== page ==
“The bullywugs are a batracian race of bipedal monsters which inhabit wet places – rainy forests, marshes, damp caves or virtually any other place which is shady or dark and has water nearby, for bullywugs need to dampen their skins from time to time. ” – The Advanced Dungeons and Dragons Fiend Folio
When I talked about the origins of the kobold last week, I had no idea I was stepping into the middle of a war. Apparently, entrenched factions have been going at it for months on Twitter, arguing about which beast, the humble kobold or the goofy bullywug, is superior. Now, the fight is obviously ridiculous. But I don’t want to be seen as choosing a side, so, for my own neutrality, I have to give equal time to the bullywug. So, I’m doing one more monster this week and then I’m moving back to real, useful words like hoary or waif or xanthous or something.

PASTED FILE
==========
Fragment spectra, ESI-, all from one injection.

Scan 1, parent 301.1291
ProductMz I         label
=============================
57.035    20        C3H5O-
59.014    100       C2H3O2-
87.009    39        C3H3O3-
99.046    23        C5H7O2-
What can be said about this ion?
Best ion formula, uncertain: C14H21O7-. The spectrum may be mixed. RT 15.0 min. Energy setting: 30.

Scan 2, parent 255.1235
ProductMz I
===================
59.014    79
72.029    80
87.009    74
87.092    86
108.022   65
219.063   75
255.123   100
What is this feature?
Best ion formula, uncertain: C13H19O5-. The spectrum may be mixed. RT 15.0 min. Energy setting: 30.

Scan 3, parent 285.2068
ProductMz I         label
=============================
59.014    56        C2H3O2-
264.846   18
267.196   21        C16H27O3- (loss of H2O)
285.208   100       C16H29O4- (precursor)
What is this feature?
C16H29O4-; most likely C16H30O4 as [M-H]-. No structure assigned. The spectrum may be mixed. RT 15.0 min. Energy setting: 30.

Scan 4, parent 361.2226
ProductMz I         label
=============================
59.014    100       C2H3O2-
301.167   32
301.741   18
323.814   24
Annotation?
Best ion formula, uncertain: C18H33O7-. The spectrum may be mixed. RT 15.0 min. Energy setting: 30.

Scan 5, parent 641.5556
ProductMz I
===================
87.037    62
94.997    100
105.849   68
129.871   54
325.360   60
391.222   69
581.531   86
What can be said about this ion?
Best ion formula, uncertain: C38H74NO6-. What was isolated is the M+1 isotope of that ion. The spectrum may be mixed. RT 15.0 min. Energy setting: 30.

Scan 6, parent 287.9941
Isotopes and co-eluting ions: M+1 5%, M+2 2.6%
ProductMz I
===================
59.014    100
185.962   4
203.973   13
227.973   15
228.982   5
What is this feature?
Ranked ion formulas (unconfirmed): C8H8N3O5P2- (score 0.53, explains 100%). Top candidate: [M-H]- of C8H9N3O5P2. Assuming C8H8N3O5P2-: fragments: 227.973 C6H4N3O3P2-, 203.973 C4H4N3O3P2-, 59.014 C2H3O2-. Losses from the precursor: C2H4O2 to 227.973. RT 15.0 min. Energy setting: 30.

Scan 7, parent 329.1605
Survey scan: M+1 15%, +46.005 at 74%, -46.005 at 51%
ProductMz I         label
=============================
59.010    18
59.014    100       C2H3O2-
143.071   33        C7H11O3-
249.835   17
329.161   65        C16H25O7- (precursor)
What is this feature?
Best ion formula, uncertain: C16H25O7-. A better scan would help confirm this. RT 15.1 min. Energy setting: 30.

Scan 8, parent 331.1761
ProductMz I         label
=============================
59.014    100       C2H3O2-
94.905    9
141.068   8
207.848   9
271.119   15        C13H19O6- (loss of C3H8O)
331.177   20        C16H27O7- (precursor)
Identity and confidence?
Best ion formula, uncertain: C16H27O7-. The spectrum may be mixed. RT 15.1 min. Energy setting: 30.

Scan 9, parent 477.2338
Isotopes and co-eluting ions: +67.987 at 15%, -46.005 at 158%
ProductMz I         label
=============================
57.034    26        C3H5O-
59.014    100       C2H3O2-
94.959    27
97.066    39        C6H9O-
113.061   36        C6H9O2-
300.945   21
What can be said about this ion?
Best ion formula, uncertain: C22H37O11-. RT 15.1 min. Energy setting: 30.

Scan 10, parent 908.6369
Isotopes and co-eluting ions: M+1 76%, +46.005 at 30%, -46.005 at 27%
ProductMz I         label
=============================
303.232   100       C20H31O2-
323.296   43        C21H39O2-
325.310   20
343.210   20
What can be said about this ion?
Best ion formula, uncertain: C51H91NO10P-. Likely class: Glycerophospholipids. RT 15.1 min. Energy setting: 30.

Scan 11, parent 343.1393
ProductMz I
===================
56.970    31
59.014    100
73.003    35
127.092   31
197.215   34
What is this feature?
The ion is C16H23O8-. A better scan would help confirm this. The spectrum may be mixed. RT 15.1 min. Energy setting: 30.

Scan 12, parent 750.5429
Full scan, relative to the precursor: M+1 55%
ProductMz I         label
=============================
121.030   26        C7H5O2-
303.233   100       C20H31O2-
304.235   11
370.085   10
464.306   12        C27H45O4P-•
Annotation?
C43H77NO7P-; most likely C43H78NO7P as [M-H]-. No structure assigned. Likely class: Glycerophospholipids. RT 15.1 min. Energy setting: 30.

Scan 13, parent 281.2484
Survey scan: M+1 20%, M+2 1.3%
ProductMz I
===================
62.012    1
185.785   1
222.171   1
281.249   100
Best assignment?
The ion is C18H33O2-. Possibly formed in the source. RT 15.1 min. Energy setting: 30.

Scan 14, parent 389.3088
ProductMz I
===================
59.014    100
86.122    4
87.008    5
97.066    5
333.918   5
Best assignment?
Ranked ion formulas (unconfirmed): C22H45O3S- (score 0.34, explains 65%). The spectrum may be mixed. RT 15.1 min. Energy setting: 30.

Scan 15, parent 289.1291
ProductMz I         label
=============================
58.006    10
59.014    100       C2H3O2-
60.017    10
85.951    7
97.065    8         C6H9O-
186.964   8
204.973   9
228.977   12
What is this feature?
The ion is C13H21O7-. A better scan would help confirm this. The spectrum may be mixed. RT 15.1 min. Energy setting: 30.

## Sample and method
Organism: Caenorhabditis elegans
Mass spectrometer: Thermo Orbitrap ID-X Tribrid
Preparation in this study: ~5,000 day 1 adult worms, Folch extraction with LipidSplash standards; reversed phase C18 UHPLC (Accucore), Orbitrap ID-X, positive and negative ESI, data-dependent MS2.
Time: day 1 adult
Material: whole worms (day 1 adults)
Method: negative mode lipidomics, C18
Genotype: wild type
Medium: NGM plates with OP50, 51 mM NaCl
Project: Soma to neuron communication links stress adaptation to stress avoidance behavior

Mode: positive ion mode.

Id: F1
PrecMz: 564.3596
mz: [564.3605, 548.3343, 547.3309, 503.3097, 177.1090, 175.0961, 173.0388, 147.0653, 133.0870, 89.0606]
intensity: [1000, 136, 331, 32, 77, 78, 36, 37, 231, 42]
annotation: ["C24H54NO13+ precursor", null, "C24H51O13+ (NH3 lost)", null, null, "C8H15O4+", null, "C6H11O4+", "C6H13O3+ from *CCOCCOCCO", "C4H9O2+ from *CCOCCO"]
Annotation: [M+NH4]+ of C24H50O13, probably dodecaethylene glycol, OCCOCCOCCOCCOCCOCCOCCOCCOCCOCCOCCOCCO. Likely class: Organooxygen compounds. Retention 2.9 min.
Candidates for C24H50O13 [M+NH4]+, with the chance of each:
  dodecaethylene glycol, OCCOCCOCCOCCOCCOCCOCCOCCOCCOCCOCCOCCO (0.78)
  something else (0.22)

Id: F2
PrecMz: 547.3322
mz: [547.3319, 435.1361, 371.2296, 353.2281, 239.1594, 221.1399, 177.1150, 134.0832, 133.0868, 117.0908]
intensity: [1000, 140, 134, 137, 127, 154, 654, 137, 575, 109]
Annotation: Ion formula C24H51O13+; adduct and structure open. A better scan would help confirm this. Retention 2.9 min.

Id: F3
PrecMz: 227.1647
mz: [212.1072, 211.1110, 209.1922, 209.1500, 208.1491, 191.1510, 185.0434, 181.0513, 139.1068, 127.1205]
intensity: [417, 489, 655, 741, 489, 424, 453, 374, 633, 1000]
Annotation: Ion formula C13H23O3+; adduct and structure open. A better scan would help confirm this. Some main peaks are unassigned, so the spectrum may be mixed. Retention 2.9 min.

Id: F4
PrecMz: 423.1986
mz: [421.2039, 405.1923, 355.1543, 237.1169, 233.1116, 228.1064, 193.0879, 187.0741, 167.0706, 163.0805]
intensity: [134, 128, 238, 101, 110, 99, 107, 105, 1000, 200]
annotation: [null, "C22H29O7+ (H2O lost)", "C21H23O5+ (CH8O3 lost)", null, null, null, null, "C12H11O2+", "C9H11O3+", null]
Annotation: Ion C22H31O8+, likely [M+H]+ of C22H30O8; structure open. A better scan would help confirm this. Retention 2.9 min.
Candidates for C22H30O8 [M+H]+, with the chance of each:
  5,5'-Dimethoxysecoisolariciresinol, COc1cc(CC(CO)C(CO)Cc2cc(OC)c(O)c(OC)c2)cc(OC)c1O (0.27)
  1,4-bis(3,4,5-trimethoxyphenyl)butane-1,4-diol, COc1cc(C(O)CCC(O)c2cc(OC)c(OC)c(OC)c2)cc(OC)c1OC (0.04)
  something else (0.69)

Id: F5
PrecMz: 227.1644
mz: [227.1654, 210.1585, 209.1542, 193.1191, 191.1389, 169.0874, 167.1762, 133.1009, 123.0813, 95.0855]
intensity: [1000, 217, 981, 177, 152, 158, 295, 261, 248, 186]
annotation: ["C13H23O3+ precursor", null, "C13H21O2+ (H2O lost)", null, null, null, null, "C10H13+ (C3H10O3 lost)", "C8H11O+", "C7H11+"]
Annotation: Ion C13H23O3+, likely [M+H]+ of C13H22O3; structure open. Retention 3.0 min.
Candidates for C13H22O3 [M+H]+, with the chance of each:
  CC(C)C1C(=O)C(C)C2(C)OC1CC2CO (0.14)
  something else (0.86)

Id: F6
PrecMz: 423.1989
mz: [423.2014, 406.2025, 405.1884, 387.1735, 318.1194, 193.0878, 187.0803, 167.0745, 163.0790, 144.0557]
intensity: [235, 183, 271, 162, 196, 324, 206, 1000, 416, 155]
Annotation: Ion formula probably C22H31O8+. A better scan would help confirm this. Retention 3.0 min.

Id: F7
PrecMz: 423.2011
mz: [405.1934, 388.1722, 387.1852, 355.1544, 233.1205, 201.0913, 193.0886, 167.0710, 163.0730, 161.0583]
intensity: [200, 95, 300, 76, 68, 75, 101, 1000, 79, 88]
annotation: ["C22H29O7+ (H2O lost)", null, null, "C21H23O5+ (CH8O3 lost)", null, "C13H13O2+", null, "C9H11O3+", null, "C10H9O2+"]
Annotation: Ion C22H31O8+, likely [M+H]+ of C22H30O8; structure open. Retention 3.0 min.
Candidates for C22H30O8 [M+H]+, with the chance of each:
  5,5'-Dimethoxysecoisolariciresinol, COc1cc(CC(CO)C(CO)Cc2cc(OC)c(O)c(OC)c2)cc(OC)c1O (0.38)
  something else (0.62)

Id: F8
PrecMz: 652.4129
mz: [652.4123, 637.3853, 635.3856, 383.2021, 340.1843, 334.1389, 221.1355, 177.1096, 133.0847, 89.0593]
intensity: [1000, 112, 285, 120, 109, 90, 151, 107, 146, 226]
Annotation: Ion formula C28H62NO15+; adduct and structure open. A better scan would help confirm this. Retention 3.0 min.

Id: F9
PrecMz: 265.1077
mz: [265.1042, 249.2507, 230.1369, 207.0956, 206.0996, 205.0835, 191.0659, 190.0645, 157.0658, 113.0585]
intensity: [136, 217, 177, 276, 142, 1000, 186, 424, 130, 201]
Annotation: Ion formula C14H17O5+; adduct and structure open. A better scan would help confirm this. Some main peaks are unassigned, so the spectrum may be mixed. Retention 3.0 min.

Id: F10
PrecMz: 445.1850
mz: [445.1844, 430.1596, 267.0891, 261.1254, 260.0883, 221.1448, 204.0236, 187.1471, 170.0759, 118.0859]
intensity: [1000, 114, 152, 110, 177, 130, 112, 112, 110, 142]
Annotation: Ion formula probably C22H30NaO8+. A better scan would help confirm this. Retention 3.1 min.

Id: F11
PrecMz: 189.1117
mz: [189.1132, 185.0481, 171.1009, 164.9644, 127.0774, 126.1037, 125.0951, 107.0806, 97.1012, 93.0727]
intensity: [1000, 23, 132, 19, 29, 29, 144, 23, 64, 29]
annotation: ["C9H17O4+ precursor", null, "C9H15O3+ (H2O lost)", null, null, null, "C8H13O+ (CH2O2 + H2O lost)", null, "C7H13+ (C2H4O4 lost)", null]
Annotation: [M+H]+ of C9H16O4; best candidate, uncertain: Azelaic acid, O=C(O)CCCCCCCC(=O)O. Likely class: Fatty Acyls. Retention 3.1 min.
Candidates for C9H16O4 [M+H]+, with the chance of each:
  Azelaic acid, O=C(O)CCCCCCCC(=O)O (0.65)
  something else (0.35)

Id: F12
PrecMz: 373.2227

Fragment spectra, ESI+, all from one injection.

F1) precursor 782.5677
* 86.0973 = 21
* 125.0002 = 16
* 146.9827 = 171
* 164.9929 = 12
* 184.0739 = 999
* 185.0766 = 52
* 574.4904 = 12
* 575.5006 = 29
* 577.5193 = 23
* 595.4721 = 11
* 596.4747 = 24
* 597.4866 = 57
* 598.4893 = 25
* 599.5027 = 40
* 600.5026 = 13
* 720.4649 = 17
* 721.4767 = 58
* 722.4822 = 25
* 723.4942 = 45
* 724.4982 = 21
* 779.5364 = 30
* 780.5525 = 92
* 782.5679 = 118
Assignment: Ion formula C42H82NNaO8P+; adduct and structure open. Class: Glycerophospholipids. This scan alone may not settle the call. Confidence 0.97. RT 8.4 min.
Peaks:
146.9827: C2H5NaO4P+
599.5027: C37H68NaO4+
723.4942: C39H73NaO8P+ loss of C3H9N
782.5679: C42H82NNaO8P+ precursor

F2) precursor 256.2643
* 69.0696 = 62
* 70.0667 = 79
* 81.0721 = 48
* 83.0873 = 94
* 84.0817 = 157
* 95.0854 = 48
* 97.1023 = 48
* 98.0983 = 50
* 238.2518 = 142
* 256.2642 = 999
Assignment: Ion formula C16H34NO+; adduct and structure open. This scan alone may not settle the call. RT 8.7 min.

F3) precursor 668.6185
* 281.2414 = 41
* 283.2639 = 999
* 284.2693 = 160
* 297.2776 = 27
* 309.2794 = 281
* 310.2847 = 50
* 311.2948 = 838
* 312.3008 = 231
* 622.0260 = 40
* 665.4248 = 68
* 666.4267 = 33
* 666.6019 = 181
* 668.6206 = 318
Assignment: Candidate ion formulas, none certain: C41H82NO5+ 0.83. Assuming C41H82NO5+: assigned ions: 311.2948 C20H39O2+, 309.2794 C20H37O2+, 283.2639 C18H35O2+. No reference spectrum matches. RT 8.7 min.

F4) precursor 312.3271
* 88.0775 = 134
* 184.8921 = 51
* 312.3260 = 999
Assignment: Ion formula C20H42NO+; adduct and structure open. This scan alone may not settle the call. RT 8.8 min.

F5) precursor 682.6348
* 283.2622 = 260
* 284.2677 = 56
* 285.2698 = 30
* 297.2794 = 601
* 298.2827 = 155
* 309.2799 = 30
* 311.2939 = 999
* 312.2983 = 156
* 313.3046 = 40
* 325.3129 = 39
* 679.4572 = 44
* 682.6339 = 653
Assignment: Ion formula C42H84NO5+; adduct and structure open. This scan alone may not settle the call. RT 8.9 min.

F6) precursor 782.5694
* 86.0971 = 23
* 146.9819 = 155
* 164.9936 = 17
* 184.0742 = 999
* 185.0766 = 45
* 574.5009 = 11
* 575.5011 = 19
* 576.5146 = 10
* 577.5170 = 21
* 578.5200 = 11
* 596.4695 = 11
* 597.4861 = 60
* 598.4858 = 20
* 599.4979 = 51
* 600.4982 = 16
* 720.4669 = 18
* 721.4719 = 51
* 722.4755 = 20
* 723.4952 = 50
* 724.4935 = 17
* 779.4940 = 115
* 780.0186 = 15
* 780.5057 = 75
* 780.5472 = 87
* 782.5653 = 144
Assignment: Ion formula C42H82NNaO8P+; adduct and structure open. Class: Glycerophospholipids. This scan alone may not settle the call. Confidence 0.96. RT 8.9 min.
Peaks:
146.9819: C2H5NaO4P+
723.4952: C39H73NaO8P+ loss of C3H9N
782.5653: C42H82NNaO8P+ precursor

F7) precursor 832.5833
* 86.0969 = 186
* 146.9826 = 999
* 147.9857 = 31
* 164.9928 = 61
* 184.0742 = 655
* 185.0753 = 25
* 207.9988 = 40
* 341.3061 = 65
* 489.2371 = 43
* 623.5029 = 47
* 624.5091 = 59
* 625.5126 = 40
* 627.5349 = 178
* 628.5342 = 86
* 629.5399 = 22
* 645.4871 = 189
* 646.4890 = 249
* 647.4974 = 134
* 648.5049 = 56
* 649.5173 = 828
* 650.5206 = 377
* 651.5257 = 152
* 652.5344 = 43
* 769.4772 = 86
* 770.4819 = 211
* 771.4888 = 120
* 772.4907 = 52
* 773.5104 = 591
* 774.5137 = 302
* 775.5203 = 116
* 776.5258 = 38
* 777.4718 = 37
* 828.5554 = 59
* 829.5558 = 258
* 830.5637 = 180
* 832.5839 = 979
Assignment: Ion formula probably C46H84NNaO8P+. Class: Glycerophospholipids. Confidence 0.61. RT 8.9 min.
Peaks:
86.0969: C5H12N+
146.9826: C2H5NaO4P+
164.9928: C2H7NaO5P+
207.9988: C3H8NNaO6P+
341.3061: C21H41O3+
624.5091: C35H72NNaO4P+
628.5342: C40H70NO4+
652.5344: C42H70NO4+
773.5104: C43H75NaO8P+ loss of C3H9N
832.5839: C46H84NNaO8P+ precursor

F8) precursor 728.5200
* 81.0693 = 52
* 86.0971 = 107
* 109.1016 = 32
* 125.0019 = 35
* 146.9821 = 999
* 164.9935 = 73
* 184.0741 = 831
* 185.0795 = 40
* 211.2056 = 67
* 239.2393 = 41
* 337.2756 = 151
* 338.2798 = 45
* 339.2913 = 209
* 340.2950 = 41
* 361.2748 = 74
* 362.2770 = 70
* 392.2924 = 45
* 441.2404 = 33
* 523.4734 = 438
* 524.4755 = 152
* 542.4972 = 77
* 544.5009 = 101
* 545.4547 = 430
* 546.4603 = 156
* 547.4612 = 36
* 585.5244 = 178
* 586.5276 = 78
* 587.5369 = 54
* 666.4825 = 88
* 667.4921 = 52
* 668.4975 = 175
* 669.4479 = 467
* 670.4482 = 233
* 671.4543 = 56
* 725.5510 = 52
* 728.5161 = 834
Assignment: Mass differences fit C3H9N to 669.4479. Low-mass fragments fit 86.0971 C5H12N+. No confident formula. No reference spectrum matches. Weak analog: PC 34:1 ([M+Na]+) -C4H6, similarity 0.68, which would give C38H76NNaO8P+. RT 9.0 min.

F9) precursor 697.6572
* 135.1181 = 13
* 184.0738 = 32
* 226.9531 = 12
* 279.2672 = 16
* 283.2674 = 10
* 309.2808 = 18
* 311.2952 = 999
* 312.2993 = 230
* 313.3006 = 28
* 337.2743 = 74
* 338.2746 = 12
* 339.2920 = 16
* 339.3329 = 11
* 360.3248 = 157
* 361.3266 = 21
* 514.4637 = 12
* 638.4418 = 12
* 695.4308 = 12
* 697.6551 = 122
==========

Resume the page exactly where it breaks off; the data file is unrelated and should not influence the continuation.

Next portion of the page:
If you don’t know the D&D version of the story, the bullywug is a tribal, humanoid frog-person that lives in swamps and damp caves and serves as an alternative to goblins and orcs for marshy, tropical adventuring environments. It’s basically just another in a long line of tribal humanoids for adventurers to kill and loot. But, if you’ve been keeping up with the Word of the Week, you know this is the part where I tell you the more interesting story of the bullywug’s mythological or historical origins.
Unfortunately, it doesn’t have one. At least not one I could find. And I really tried. I couldn’t even turn up a cool quote on a message board. Nothing.